To tell you the truth, I received many rejection letters. The reason is obtuse… most publishers who accept children’s literature have their own illustrators. They didn’t want the paintings, wouldn’t even consider looking at them… I didn’t NEED to publish it, so refused to compromise. I just kept looking online at publishers, sending out querie letters, and accepting their rejections. Several actually accepted the work on the manuscript alone, but on the condition that I not utilize my paintings. I tried to tell them the “but… these ARE the cougar cubs… there are no others…” but it didn’t seem to help. Then I applied at a local publisher and the lady, I think her name was Linda, was very kind and directed me to Russ and Gray Dog Press. I went in to see him and he perused the manuscript and paintings for what seemed a very long time before finally saying, “yep… I think it has legs…” Gray Dog had never done a kids book and so this has been an adventure for both of us as we find our way along in the promotion of the book.
How did you know you wanted to be a writer? How did you get started?
I can’t not be a writer, it never occured to me to “want” to be one. It’s like asking, ‘how did you know you wanted to breathe air?’ You don’t have to publish to be a writer, although that is gratifying I suppose. I got started by putting words on the page, any words, string them together, put down your feeling, thoughts, dreams, imaginations. Create what it is that you wish you did or didn’t see as you walk through the world.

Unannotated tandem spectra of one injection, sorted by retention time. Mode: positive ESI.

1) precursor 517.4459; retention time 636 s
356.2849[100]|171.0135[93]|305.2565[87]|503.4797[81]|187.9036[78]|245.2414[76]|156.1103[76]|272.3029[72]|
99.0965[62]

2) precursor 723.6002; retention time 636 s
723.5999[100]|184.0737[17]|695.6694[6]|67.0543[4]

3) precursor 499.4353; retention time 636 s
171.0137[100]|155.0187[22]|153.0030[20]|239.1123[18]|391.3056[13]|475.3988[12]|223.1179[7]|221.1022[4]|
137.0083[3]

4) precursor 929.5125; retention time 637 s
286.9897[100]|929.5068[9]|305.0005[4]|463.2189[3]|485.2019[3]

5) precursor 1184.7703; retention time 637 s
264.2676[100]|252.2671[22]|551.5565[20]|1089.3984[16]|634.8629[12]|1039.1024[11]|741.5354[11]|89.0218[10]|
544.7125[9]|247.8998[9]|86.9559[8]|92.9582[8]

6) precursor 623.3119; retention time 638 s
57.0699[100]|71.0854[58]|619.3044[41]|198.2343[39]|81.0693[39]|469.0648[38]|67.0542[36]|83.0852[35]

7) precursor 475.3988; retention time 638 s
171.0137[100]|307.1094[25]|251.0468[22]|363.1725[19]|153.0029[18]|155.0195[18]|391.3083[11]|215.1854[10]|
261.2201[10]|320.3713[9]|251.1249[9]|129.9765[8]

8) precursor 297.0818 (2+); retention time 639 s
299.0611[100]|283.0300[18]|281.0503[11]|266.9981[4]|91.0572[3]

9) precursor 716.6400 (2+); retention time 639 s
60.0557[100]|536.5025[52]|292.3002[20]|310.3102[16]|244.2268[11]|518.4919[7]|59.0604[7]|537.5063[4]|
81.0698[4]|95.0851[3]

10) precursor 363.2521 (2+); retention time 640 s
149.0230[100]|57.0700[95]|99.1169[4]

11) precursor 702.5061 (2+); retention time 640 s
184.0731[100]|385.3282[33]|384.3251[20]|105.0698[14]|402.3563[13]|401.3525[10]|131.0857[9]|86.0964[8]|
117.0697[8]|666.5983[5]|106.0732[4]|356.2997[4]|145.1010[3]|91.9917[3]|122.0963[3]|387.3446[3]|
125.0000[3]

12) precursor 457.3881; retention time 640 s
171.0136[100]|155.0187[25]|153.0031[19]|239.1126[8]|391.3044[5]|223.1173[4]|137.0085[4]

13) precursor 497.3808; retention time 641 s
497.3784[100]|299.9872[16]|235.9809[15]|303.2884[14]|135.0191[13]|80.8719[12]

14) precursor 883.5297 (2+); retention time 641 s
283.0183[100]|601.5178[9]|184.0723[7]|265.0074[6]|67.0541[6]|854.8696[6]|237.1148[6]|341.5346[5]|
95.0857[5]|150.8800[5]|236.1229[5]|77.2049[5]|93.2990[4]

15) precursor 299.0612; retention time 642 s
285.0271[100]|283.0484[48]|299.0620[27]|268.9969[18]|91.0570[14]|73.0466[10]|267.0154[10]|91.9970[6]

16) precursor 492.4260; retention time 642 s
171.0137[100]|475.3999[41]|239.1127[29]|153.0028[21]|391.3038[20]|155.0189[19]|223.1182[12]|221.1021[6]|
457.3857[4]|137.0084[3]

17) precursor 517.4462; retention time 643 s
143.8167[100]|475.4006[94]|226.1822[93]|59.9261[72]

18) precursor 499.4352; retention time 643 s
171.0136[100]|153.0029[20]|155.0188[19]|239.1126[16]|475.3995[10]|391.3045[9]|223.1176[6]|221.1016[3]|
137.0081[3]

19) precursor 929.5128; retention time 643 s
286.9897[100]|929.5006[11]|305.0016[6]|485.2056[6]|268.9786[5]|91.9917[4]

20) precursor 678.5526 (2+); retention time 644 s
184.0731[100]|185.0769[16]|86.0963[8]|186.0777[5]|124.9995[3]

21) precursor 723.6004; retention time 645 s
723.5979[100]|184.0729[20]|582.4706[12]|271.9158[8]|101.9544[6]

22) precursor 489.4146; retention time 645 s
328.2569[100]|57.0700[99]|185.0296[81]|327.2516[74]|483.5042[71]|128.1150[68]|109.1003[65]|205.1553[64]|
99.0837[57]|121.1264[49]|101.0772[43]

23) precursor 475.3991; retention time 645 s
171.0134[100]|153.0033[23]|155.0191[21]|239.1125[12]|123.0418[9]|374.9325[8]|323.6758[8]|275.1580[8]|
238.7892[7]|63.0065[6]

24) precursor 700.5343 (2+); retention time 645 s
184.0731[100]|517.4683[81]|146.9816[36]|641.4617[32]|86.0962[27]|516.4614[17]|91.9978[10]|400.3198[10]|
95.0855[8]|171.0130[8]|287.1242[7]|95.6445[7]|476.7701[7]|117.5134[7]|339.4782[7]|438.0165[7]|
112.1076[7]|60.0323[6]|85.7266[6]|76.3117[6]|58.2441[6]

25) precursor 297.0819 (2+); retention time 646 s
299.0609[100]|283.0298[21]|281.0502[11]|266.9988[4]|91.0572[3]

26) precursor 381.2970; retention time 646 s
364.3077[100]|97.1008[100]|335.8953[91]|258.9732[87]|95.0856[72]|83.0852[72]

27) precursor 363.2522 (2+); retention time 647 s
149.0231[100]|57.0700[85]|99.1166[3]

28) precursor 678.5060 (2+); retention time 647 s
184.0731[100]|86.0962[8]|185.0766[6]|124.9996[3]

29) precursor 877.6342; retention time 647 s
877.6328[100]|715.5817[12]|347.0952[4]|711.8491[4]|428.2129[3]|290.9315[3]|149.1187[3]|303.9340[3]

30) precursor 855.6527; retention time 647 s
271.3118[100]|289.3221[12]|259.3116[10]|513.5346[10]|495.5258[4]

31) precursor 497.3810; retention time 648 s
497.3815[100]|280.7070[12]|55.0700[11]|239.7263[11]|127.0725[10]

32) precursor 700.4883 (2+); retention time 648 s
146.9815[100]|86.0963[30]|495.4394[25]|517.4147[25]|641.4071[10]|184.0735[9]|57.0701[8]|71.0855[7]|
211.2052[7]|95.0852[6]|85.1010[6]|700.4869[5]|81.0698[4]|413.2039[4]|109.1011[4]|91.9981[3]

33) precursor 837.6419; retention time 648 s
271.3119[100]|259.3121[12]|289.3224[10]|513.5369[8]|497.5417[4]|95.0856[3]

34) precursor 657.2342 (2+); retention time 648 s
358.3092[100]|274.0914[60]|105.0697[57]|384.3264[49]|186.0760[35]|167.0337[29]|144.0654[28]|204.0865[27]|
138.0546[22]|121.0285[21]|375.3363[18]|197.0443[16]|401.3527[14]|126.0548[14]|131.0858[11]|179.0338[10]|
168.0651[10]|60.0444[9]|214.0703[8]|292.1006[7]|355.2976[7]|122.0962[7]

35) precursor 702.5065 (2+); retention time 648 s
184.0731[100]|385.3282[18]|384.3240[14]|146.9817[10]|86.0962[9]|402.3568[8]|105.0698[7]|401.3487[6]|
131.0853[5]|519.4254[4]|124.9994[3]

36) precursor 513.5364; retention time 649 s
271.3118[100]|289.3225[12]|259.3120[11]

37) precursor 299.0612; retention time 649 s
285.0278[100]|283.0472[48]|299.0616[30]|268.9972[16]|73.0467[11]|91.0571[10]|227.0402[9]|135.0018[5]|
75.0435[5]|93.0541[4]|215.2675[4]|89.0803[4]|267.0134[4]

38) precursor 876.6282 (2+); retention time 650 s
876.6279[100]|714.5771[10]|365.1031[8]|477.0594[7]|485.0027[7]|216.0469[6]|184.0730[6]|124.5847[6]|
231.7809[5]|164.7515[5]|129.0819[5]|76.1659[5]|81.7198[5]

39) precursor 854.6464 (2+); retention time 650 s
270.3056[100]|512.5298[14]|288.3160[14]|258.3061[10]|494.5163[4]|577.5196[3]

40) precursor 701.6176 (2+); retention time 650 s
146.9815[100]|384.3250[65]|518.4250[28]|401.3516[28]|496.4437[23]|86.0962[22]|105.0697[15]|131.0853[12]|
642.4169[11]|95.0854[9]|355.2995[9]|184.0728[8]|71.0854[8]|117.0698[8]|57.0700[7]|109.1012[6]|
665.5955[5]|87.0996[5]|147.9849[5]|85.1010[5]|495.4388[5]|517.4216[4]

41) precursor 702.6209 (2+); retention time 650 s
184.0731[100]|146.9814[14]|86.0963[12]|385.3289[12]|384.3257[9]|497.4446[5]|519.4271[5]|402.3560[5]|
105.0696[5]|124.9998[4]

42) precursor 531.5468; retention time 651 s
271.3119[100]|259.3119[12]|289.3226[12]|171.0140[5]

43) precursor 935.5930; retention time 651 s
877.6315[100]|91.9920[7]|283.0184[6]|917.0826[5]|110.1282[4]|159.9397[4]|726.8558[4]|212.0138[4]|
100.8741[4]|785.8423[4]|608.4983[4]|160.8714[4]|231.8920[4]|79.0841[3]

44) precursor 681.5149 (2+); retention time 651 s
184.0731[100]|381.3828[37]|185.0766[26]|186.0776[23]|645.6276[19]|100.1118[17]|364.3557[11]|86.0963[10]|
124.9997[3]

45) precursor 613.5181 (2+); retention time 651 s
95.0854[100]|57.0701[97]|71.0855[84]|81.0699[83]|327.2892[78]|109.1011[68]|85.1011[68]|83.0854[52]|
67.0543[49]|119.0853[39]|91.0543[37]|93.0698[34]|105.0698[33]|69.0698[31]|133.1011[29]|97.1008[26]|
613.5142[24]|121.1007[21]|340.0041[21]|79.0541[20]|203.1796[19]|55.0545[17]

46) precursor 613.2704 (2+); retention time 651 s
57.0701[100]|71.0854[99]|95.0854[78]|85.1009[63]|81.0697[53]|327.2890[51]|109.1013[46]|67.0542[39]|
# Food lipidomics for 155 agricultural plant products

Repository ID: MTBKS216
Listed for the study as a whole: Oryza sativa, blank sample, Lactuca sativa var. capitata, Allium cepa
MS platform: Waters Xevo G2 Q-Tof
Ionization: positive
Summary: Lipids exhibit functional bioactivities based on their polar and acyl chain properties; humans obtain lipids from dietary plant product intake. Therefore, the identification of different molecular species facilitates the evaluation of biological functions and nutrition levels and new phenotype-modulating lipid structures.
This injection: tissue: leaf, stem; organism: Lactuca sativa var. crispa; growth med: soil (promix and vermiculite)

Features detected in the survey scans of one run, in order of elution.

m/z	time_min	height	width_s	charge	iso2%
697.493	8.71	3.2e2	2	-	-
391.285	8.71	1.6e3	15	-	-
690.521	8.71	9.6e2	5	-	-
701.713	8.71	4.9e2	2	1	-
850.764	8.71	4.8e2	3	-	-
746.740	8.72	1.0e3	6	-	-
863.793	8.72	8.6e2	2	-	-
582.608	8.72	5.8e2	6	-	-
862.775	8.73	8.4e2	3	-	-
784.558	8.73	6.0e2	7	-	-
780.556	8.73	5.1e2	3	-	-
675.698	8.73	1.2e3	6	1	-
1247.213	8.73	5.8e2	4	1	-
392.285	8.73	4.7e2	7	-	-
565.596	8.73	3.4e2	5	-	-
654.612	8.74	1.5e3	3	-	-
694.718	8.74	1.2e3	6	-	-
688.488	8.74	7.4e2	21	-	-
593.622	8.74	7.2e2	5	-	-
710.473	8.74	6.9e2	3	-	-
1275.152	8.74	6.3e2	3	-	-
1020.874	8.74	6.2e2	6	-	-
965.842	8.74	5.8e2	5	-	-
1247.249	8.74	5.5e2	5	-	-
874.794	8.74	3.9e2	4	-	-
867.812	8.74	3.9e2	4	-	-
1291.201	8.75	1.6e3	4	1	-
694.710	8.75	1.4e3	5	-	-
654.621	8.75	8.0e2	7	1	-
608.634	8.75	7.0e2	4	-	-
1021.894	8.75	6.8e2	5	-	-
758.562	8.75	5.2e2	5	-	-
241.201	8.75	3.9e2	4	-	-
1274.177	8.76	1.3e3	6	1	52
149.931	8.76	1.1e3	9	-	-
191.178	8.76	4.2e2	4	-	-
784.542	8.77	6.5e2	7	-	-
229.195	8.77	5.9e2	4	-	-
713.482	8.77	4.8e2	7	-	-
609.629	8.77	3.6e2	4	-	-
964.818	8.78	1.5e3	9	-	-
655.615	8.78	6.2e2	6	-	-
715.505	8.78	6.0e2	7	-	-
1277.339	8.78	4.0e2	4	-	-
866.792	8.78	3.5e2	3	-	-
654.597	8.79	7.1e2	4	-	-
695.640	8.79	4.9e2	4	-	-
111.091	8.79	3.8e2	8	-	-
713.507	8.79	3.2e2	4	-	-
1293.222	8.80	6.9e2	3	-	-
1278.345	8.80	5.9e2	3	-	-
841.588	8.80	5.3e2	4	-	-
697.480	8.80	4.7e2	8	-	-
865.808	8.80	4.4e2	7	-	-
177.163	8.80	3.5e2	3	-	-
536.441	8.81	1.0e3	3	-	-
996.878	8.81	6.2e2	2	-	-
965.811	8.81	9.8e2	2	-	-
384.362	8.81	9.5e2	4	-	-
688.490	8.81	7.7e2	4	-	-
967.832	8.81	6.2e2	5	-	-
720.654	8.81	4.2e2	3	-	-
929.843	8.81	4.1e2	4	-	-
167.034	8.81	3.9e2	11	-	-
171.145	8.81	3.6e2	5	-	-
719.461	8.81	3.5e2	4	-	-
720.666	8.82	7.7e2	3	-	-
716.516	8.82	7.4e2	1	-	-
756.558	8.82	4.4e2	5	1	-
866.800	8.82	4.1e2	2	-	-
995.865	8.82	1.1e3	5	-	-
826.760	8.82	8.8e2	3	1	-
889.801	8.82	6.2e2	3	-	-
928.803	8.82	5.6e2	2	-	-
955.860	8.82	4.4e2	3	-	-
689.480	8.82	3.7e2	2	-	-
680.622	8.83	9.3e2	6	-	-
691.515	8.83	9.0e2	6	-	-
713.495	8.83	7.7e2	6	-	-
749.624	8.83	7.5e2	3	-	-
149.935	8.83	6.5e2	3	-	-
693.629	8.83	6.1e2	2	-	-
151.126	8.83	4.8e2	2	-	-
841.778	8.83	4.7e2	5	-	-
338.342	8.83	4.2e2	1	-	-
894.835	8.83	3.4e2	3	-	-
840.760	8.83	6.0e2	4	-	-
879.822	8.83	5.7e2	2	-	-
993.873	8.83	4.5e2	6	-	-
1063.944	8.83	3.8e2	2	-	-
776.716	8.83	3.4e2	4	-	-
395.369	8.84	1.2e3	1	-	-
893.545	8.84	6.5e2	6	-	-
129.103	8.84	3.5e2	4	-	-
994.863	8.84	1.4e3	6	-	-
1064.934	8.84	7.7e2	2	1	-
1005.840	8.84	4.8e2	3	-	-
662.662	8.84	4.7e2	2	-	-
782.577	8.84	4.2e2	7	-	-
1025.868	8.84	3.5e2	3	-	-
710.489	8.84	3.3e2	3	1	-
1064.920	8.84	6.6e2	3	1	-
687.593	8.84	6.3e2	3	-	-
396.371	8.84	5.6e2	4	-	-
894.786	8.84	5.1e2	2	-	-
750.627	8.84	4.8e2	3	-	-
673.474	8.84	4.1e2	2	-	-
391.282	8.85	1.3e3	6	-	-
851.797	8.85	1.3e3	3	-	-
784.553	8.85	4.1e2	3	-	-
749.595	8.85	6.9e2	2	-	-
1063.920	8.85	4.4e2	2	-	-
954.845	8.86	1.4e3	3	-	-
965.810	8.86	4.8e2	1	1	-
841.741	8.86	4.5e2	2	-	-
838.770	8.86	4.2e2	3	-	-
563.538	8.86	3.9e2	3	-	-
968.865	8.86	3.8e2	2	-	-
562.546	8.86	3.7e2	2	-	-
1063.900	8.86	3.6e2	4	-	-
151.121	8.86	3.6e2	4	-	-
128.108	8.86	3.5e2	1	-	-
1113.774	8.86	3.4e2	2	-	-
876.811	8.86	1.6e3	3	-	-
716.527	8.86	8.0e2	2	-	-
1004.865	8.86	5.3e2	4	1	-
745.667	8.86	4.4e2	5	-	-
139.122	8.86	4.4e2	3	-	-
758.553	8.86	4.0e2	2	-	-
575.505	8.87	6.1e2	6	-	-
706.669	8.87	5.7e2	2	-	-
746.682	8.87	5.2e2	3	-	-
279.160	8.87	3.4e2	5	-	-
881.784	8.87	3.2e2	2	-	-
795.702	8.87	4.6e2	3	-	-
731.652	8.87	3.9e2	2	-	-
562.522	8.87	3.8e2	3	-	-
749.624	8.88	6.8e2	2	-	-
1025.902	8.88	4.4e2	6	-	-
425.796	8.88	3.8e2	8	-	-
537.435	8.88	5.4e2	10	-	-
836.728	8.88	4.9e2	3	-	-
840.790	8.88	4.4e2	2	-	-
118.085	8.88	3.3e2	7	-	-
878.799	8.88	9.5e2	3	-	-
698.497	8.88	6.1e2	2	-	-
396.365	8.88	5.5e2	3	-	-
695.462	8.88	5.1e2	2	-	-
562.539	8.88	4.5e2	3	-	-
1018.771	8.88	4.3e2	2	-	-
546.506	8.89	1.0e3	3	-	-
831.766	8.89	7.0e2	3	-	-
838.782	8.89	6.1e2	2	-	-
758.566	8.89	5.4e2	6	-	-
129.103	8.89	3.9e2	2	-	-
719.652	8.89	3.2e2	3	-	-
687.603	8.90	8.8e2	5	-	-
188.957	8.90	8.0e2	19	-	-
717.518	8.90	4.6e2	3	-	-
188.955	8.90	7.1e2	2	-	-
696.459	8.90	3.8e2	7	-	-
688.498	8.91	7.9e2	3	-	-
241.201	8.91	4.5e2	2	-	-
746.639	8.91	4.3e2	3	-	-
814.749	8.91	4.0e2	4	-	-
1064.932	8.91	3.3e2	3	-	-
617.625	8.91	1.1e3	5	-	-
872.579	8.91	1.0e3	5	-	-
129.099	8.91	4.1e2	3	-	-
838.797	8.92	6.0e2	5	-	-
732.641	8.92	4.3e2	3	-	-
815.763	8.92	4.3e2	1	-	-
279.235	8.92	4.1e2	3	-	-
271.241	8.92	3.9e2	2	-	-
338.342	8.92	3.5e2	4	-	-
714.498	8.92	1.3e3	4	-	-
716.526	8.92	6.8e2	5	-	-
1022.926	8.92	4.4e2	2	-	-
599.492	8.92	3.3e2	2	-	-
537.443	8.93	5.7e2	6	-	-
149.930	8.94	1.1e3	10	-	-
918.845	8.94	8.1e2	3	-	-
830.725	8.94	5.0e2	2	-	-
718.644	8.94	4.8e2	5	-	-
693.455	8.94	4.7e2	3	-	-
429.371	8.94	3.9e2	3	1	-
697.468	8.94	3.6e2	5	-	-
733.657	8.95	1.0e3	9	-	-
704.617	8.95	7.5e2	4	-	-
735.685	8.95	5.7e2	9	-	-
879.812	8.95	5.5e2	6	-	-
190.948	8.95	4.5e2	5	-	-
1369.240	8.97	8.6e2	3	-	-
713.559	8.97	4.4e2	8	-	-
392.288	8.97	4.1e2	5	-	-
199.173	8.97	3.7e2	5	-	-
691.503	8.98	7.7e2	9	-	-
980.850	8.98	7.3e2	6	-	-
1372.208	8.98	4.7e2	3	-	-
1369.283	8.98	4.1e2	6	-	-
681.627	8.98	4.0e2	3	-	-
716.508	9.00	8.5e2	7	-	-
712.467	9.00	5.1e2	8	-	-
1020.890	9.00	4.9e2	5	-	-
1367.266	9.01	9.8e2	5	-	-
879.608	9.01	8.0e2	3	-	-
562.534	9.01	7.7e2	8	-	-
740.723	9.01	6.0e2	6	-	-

What do you believe is the hardest part of writing?
The hardest part is staying true to yourself, not being trapped in cliche. I don’t read when I write because I am easily influenced by the styl of the author I am currently reading. It is important to cultivate that style that is inherently YOU… that individual style that makes people say, “wow… unique”. It’s like the saying goes, “be yourself, everyone else is taken.”
How do you do research for your books?
My children’s books I don’t research, they are in my head, along with the paintings, I just put them on the page. The novel I am just now finishing, because it is a period piece, required a good deal of research. I utilize the internet mostly but also grab up every history book that I can of the period that I am writing about. Then, because it’s fiction, it’s no holds barred beyond the accuracy of the moment.
Did you learn anything from writing this book? What?
I learned that children’s literature is the hardest genre to promote. Curiously, it’s not because the kids aren’t interested, it’s because the parents are more interested in their own reading. As much as we love our kids, we are not naturally altruistic when it comes to our kids… we buy them a book for a birthday or something but will splurge on a novel a week for ourselves. I have had countless children reach for the book only to have their parents drag them away to the bestseller or video aisle.